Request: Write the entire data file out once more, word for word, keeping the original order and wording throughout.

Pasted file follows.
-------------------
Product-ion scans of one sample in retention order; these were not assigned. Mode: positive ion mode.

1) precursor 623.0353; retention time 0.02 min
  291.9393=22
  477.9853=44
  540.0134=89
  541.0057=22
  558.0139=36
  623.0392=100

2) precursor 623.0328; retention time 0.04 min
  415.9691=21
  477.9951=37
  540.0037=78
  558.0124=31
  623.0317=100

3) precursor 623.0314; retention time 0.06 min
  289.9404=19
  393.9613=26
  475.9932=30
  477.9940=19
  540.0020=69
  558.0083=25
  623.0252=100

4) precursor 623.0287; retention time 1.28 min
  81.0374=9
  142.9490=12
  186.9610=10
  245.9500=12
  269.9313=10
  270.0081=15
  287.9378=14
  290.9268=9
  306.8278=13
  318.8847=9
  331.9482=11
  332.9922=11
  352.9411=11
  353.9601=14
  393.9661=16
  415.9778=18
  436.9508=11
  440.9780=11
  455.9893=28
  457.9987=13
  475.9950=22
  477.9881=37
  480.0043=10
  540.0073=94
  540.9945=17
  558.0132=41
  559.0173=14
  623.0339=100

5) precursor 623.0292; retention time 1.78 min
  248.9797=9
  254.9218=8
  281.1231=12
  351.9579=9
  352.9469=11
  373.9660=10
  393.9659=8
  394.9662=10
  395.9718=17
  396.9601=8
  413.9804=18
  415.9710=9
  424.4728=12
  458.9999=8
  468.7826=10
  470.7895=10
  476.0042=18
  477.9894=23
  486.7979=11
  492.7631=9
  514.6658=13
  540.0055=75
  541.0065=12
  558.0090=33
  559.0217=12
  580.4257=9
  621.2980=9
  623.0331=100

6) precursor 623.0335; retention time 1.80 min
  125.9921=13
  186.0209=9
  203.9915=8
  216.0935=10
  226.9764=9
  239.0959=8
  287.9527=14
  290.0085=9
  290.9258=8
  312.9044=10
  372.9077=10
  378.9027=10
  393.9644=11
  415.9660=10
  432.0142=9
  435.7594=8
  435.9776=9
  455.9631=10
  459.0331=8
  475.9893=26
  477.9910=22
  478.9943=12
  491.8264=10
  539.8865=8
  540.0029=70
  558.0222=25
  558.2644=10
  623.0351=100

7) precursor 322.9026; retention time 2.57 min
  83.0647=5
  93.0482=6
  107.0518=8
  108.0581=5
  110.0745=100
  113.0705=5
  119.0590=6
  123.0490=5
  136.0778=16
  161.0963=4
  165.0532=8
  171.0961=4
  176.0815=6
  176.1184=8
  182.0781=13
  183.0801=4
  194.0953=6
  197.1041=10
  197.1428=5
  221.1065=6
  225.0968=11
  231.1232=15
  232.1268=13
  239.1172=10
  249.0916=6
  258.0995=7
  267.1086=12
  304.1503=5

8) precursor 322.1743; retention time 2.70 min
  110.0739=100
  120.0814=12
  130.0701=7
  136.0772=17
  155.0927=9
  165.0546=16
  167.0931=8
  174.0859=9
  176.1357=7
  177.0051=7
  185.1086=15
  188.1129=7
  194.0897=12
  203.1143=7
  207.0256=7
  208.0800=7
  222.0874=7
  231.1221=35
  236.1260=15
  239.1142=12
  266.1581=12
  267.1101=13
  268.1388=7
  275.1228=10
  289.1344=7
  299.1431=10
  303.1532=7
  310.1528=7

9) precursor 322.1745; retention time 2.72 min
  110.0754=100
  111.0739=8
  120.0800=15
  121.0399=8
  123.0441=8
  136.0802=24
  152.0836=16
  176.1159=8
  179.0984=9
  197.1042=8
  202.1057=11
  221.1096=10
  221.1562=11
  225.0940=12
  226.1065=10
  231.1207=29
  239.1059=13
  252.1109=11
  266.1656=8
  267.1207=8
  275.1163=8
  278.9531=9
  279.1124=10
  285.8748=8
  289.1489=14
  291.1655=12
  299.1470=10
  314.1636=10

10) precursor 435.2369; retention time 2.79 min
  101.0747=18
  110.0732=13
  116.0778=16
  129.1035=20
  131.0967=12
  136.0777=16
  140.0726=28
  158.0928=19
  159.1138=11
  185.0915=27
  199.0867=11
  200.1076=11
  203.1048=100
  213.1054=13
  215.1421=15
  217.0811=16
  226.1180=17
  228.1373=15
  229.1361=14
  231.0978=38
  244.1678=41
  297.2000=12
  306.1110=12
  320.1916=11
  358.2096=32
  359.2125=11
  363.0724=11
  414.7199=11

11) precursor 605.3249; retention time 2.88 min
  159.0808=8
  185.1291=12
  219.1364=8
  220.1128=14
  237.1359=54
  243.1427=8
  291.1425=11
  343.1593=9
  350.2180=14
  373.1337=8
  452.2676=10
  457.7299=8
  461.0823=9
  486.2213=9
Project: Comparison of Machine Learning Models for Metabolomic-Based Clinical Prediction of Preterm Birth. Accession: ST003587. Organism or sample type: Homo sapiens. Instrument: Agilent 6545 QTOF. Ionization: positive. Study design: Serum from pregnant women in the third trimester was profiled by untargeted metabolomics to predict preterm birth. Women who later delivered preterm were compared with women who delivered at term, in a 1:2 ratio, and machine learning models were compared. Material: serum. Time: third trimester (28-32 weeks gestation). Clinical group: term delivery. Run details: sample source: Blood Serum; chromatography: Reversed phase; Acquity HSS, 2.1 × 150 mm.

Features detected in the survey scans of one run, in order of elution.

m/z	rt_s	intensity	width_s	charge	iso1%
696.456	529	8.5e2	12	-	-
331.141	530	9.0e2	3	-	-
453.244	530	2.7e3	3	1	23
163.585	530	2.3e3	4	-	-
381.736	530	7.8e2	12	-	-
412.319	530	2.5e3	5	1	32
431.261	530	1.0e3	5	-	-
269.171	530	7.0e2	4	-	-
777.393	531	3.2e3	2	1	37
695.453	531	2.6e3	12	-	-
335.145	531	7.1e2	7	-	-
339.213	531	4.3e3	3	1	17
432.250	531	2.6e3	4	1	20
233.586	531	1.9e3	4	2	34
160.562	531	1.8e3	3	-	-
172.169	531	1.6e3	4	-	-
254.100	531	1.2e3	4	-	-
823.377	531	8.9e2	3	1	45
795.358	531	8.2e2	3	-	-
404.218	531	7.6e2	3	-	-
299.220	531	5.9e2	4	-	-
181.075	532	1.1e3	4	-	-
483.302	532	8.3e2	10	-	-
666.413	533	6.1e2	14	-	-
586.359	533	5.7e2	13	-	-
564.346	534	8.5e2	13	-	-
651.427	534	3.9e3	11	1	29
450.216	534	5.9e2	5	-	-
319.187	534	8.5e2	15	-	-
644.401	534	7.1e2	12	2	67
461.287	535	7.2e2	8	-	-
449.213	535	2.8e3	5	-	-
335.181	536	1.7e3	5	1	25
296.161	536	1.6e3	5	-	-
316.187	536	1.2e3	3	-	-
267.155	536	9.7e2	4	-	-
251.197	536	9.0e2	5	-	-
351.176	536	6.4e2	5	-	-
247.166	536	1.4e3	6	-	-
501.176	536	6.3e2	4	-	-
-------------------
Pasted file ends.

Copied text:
Product-ion scans of one sample in retention order; these were not assigned. Mode: positive ion mode.

1) precursor 623.0353; retention time 0.02 min
  291.9393=22
  477.9853=44
  540.0134=89
  541.0057=22
  558.0139=36
  623.0392=100

2) precursor 623.0328; retention time 0.04 min
  415.9691=21
  477.9951=37
  540.0037=78
  558.0124=31
  623.0317=100

3) precursor 623.0314; retention time 0.06 min
  289.9404=19
  393.9613=26
  475.9932=30
  477.9940=19
  540.0020=69
  558.0083=25
  623.0252=100

4) precursor 623.0287; retention time 1.28 min
  81.0374=9
  142.9490=12
  186.9610=10
  245.9500=12
  269.9313=10
  270.0081=15
  287.9378=14
  290.9268=9
  306.8278=13
  318.8847=9
  331.9482=11
  332.9922=11
  352.9411=11
  353.9601=14
  393.9661=16
  415.9778=18
  436.9508=11
  440.9780=11
  455.9893=28
  457.9987=13
  475.9950=22
  477.9881=37
  480.0043=10
  540.0073=94
  540.9945=17
  558.0132=41
  559.0173=14
  623.0339=100

5) precursor 623.0292; retention time 1.78 min
  248.9797=9
  254.9218=8
  281.1231=12
  351.9579=9
  352.9469=11
  373.9660=10
  393.9659=8
  394.9662=10
  395.9718=17
  396.9601=8
  413.9804=18
  415.9710=9
  424.4728=12
  458.9999=8
  468.7826=10
  470.7895=10
  476.0042=18
  477.9894=23
  486.7979=11
  492.7631=9
  514.6658=13
  540.0055=75
  541.0065=12
  558.0090=33
  559.0217=12
  580.4257=9
  621.2980=9
  623.0331=100

6) precursor 623.0335; retention time 1.80 min
  125.9921=13
  186.0209=9
  203.9915=8
  216.0935=10
  226.9764=9
  239.0959=8
  287.9527=14
  290.0085=9
  290.9258=8
  312.9044=10
  372.9077=10
  378.9027=10
  393.9644=11
  415.9660=10
  432.0142=9
  435.7594=8
  435.9776=9
  455.9631=10
  459.0331=8
  475.9893=26
  477.9910=22
  478.9943=12
  491.8264=10
  539.8865=8
  540.0029=70
  558.0222=25
  558.2644=10
  623.0351=100

7) precursor 322.9026; retention time 2.57 min
  83.0647=5
  93.0482=6
  107.0518=8
  108.0581=5
  110.0745=100
  113.0705=5
  119.0590=6
  123.0490=5
  136.0778=16
  161.0963=4
  165.0532=8
  171.0961=4
  176.0815=6
  176.1184=8
  182.0781=13
  183.0801=4
  194.0953=6
  197.1041=10
  197.1428=5
  221.1065=6
  225.0968=11
  231.1232=15
  232.1268=13
  239.1172=10
  249.0916=6
  258.0995=7
  267.1086=12
  304.1503=5

8) precursor 322.1743; retention time 2.70 min
  110.0739=100
  120.0814=12
  130.0701=7
  136.0772=17
  155.0927=9
  165.0546=16
  167.0931=8
  174.0859=9
  176.1357=7
  177.0051=7
  185.1086=15
  188.1129=7
  194.0897=12
  203.1143=7
  207.0256=7
  208.0800=7
  222.0874=7
  231.1221=35
  236.1260=15
  239.1142=12
  266.1581=12
  267.1101=13
  268.1388=7
  275.1228=10
  289.1344=7
  299.1431=10
  303.1532=7
  310.1528=7

9) precursor 322.1745; retention time 2.72 min
  110.0754=100
  111.0739=8
  120.0800=15
  121.0399=8
  123.0441=8
  136.0802=24
  152.0836=16
  176.1159=8
  179.0984=9
  197.1042=8
  202.1057=11
  221.1096=10
  221.1562=11
  225.0940=12
  226.1065=10
  231.1207=29
  239.1059=13
  252.1109=11
  266.1656=8
  267.1207=8
  275.1163=8
  278.9531=9
  279.1124=10
  285.8748=8
  289.1489=14
  291.1655=12
  299.1470=10
  314.1636=10

10) precursor 435.2369; retention time 2.79 min
  101.0747=18
  110.0732=13
  116.0778=16
  129.1035=20
  131.0967=12
  136.0777=16
  140.0726=28
  158.0928=19
  159.1138=11
  185.0915=27
  199.0867=11
  200.1076=11
  203.1048=100
  213.1054=13
  215.1421=15
  217.0811=16
  226.1180=17
  228.1373=15
  229.1361=14
  231.0978=38
  244.1678=41
  297.2000=12
  306.1110=12
  320.1916=11
  358.2096=32
  359.2125=11
  363.0724=11
  414.7199=11

11) precursor 605.3249; retention time 2.88 min
  159.0808=8
  185.1291=12
  219.1364=8
  220.1128=14
  237.1359=54
  243.1427=8
  291.1425=11
  343.1593=9
  350.2180=14
  373.1337=8
  452.2676=10
  457.7299=8
  461.0823=9
  486.2213=9
Project: Comparison of Machine Learning Models for Metabolomic-Based Clinical Prediction of Preterm Birth. Accession: ST003587. Organism or sample type: Homo sapiens. Instrument: Agilent 6545 QTOF. Ionization: positive. Study design: Serum from pregnant women in the third trimester was profiled by untargeted metabolomics to predict preterm birth. Women who later delivered preterm were compared with women who delivered at term, in a 1:2 ratio, and machine learning models were compared. Material: serum. Time: third trimester (28-32 weeks gestation). Clinical group: term delivery. Run details: sample source: Blood Serum; chromatography: Reversed phase; Acquity HSS, 2.1 × 150 mm.

Features detected in the survey scans of one run, in order of elution.

m/z	rt_s	intensity	width_s	charge	iso1%
696.456	529	8.5e2	12	-	-
331.141	530	9.0e2	3	-	-
453.244	530	2.7e3	3	1	23
163.585	530	2.3e3	4	-	-
381.736	530	7.8e2	12	-	-
412.319	530	2.5e3	5	1	32
431.261	530	1.0e3	5	-	-
269.171	530	7.0e2	4	-	-
777.393	531	3.2e3	2	1	37
695.453	531	2.6e3	12	-	-
335.145	531	7.1e2	7	-	-
339.213	531	4.3e3	3	1	17
432.250	531	2.6e3	4	1	20
233.586	531	1.9e3	4	2	34
160.562	531	1.8e3	3	-	-
172.169	531	1.6e3	4	-	-
254.100	531	1.2e3	4	-	-
823.377	531	8.9e2	3	1	45
795.358	531	8.2e2	3	-	-
404.218	531	7.6e2	3	-	-
299.220	531	5.9e2	4	-	-
181.075	532	1.1e3	4	-	-
483.302	532	8.3e2	10	-	-
666.413	533	6.1e2	14	-	-
586.359	533	5.7e2	13	-	-
564.346	534	8.5e2	13	-	-
651.427	534	3.9e3	11	1	29
450.216	534	5.9e2	5	-	-
319.187	534	8.5e2	15	-	-
644.401	534	7.1e2	12	2	67
461.287	535	7.2e2	8	-	-
449.213	535	2.8e3	5	-	-
335.181	536	1.7e3	5	1	25
296.161	536	1.6e3	5	-	-
316.187	536	1.2e3	3	-	-
267.155	536	9.7e2	4	-	-
251.197	536	9.0e2	5	-	-
351.176	536	6.4e2	5	-	-
247.166	536	1.4e3	6	-	-
501.176	536	6.3e2	4	-	-